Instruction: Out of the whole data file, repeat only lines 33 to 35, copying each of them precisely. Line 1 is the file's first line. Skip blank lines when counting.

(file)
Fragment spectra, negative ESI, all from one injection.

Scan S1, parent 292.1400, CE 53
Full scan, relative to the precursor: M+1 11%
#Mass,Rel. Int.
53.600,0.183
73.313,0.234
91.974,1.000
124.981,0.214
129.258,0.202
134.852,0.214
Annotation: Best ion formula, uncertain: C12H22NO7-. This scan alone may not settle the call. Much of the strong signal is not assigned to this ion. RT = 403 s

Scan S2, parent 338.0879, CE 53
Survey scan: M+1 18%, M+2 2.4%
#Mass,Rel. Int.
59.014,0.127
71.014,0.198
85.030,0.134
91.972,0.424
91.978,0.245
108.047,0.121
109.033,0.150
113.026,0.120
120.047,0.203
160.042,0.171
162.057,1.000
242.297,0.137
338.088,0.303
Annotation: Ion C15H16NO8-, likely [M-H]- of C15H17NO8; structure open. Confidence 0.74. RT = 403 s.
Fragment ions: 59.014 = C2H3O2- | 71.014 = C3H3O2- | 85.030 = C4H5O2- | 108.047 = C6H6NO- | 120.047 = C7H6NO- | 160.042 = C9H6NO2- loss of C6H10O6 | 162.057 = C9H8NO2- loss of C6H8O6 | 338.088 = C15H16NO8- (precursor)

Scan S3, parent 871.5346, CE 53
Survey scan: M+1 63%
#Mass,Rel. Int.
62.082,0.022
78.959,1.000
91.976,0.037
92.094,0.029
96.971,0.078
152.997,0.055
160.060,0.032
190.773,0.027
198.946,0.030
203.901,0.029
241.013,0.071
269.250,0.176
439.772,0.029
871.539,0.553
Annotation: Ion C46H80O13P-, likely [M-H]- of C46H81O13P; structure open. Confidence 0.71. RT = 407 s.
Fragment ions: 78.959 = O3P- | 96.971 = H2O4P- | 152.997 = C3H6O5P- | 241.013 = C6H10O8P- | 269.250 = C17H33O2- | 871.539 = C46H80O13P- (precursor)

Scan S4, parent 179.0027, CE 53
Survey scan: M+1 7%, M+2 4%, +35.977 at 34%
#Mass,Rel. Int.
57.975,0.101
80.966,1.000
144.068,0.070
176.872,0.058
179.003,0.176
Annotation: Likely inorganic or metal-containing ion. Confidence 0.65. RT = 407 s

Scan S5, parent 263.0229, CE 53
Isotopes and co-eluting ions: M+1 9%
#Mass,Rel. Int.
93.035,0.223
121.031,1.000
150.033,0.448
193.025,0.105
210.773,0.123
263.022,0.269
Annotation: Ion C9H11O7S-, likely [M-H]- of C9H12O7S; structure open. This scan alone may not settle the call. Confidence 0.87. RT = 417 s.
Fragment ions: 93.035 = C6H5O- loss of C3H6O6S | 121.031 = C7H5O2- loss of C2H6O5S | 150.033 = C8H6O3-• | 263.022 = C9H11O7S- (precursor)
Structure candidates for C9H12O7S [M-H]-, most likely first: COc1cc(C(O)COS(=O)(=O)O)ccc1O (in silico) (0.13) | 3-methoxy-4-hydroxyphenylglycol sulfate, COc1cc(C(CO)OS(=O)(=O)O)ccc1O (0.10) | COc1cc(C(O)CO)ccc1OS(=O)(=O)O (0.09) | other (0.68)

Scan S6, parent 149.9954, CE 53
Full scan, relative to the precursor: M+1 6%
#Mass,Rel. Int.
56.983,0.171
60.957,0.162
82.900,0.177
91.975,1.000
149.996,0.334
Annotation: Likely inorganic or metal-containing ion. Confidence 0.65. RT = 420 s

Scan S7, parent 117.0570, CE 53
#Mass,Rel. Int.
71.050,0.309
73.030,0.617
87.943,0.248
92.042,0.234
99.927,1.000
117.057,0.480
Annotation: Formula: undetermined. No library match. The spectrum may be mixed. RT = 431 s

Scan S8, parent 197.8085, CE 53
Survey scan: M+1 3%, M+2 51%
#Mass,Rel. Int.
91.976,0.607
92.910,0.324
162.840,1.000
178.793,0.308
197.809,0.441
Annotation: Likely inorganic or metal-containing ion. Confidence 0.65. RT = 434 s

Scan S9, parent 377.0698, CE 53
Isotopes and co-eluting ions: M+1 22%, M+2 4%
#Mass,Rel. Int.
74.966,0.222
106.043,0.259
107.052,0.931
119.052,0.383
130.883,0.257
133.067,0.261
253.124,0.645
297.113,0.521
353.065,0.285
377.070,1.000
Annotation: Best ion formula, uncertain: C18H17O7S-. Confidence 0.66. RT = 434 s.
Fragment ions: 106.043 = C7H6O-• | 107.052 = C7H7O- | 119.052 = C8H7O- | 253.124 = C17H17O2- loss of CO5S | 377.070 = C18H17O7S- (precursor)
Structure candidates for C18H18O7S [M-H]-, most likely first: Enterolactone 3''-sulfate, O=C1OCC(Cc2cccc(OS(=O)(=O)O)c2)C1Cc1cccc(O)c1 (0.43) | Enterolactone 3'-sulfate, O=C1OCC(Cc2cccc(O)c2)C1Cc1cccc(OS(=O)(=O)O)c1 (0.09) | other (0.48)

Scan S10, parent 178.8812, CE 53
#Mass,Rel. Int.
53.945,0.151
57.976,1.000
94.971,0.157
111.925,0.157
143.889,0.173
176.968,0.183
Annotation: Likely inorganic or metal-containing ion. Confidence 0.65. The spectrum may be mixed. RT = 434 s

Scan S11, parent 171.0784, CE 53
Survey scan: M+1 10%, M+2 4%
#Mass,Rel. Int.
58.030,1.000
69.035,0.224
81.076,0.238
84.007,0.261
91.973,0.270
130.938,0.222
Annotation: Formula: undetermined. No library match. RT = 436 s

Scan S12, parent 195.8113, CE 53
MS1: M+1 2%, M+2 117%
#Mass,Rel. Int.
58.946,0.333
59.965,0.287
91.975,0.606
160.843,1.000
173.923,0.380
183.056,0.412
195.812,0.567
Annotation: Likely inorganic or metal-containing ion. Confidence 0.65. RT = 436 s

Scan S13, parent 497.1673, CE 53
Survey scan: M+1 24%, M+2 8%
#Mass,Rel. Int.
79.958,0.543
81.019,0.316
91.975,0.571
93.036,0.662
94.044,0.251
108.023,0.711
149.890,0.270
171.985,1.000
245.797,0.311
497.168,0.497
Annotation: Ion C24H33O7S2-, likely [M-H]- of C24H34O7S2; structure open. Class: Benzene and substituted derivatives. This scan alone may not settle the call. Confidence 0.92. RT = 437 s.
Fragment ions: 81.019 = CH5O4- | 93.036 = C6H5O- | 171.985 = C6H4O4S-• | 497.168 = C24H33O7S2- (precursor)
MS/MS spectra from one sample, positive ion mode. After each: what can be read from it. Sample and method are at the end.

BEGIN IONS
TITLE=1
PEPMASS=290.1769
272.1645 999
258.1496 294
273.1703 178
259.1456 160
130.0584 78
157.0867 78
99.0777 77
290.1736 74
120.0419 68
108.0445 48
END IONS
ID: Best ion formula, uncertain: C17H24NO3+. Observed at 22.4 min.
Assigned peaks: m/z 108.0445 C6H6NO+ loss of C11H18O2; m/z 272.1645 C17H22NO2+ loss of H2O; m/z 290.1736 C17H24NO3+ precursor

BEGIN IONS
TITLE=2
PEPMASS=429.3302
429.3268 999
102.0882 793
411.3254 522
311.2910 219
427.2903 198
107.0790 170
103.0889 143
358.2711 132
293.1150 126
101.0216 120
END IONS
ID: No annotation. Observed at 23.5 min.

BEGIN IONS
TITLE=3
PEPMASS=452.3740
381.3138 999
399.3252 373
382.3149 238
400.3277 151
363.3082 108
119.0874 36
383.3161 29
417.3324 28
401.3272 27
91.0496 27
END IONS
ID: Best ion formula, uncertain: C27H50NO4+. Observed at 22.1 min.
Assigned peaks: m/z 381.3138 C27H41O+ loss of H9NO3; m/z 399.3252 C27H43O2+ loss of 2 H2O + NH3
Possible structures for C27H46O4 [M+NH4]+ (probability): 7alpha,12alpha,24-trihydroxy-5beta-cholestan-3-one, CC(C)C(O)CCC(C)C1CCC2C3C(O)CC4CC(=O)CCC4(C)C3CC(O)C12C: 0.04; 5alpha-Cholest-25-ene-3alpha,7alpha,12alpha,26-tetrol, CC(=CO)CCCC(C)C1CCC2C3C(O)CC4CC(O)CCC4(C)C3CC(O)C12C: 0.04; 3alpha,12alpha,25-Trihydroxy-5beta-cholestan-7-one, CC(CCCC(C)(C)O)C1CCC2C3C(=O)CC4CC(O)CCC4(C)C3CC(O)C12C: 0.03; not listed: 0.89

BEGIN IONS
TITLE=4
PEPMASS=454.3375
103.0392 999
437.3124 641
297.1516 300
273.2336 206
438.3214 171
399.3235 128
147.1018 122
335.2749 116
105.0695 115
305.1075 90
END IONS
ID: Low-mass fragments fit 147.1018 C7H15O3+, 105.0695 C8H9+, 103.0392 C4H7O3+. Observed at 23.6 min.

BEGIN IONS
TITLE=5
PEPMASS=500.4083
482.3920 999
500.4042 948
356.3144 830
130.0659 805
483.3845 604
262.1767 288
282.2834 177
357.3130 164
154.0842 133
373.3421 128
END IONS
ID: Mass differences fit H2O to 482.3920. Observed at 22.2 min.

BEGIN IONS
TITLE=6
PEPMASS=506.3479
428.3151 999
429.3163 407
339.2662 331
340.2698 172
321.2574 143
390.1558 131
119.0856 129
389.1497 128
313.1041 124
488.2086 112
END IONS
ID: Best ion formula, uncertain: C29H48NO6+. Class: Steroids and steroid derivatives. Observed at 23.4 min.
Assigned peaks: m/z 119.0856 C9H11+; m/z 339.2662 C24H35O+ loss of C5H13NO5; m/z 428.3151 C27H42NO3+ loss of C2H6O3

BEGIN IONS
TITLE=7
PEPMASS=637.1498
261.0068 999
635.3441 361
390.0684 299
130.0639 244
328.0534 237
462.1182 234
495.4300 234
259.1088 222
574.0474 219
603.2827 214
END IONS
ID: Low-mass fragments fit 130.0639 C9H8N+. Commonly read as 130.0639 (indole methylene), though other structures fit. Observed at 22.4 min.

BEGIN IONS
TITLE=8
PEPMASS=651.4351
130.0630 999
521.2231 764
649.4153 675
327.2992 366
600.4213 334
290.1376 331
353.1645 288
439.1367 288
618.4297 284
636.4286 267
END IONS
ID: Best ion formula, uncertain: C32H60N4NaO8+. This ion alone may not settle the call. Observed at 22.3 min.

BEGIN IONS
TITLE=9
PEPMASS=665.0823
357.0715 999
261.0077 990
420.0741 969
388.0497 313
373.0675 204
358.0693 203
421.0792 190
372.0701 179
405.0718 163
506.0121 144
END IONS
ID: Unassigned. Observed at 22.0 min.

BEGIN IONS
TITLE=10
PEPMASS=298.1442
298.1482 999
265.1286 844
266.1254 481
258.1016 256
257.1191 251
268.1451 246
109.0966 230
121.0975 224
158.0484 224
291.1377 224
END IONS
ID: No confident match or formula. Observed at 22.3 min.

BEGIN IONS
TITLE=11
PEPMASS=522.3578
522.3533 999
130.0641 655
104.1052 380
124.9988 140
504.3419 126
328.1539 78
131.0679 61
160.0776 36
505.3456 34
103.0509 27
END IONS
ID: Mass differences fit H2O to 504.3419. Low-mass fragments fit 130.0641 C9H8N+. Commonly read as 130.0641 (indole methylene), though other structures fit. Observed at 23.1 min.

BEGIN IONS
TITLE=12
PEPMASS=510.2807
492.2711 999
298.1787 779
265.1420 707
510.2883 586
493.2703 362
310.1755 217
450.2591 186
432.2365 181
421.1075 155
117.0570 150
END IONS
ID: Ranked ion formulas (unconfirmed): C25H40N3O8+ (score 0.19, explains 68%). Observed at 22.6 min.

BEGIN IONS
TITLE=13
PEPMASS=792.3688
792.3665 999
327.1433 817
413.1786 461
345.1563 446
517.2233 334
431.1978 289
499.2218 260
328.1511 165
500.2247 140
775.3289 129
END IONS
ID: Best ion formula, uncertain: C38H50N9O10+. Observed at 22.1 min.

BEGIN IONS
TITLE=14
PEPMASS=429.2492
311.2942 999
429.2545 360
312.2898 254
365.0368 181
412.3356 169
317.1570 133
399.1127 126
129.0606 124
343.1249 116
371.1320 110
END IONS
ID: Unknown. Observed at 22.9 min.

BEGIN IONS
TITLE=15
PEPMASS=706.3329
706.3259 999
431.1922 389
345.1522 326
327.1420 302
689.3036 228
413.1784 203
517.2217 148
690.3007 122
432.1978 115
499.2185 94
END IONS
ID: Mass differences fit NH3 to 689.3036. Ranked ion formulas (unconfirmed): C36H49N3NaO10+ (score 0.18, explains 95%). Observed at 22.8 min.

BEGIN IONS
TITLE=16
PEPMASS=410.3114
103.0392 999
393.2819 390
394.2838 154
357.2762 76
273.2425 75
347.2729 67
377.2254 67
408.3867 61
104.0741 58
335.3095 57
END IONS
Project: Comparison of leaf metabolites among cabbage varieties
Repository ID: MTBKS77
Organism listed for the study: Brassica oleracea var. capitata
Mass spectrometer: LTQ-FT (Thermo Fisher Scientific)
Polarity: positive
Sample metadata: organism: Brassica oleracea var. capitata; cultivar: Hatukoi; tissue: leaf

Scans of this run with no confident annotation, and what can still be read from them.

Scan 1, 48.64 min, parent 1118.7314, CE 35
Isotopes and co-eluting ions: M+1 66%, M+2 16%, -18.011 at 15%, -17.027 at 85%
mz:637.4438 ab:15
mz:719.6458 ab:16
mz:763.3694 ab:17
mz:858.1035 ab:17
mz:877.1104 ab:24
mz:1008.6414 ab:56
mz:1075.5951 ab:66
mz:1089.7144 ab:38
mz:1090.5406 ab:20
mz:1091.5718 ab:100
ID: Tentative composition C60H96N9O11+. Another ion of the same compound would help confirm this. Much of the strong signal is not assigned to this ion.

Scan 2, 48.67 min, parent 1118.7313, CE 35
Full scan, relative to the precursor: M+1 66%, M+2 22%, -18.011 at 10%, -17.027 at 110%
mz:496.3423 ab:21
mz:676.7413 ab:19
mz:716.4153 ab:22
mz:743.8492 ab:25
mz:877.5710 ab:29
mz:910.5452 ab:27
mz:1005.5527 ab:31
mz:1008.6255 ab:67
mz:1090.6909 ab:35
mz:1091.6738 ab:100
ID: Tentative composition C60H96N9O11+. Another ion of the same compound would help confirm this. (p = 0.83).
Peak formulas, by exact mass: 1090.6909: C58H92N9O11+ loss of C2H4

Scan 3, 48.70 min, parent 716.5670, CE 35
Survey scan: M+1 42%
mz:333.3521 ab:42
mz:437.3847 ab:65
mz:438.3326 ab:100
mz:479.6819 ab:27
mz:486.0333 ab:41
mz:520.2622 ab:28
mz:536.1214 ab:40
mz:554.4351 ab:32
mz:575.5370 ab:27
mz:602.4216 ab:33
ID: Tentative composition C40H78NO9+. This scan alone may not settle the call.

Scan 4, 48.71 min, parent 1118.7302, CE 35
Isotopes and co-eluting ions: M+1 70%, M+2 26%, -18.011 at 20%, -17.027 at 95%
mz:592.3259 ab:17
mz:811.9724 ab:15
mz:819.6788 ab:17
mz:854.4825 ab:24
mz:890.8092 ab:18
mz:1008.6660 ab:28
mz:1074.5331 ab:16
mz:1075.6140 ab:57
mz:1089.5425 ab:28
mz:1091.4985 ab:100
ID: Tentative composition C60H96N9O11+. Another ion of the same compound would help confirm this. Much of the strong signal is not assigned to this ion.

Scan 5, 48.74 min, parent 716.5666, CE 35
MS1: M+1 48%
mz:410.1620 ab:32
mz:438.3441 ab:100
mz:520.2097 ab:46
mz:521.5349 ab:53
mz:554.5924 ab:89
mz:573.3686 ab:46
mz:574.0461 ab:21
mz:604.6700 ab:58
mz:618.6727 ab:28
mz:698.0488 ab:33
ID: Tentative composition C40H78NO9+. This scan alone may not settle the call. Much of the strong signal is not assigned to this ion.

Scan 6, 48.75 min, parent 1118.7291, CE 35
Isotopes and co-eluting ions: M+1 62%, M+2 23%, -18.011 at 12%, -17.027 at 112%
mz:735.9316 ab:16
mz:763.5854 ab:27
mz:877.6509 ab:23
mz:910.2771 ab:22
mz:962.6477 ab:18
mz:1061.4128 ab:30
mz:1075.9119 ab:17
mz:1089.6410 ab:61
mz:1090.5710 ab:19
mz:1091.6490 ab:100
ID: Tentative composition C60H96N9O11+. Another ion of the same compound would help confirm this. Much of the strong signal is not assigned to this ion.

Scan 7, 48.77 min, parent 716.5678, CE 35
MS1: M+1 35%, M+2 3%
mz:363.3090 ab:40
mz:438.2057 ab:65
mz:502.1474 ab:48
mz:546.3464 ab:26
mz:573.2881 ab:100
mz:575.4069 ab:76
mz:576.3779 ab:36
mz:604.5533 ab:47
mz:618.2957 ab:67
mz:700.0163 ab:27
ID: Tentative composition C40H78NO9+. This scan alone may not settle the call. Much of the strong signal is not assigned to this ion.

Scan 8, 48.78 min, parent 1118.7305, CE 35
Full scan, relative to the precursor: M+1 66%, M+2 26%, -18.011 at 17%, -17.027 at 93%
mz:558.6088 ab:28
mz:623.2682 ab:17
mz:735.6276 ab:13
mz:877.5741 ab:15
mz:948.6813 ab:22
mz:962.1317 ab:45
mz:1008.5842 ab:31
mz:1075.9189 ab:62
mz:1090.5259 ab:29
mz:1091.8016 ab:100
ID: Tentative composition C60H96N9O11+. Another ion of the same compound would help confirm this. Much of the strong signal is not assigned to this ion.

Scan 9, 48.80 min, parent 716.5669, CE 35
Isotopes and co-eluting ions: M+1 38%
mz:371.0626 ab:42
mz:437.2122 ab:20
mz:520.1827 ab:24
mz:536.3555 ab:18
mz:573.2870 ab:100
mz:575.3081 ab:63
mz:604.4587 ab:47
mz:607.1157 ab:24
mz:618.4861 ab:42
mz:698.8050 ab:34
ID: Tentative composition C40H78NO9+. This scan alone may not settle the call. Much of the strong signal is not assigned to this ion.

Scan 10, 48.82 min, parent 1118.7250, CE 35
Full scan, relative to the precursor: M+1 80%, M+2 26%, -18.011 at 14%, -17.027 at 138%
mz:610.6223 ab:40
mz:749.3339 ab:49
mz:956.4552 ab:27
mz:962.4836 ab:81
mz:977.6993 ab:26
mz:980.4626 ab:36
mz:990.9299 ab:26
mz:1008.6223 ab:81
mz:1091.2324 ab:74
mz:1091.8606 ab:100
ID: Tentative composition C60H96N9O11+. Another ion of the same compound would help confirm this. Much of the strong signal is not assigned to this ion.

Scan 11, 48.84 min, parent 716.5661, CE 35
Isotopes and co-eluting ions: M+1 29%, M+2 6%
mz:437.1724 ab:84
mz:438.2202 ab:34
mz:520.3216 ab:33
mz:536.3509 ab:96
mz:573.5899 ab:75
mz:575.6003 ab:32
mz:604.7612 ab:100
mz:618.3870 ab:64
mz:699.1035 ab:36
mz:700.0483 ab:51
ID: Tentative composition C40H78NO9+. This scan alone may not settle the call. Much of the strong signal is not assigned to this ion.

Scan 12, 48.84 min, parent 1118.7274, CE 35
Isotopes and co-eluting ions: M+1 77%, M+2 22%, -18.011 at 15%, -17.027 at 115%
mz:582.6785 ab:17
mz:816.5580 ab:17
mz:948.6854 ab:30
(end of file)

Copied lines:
62.082,0.022
78.959,1.000
91.976,0.037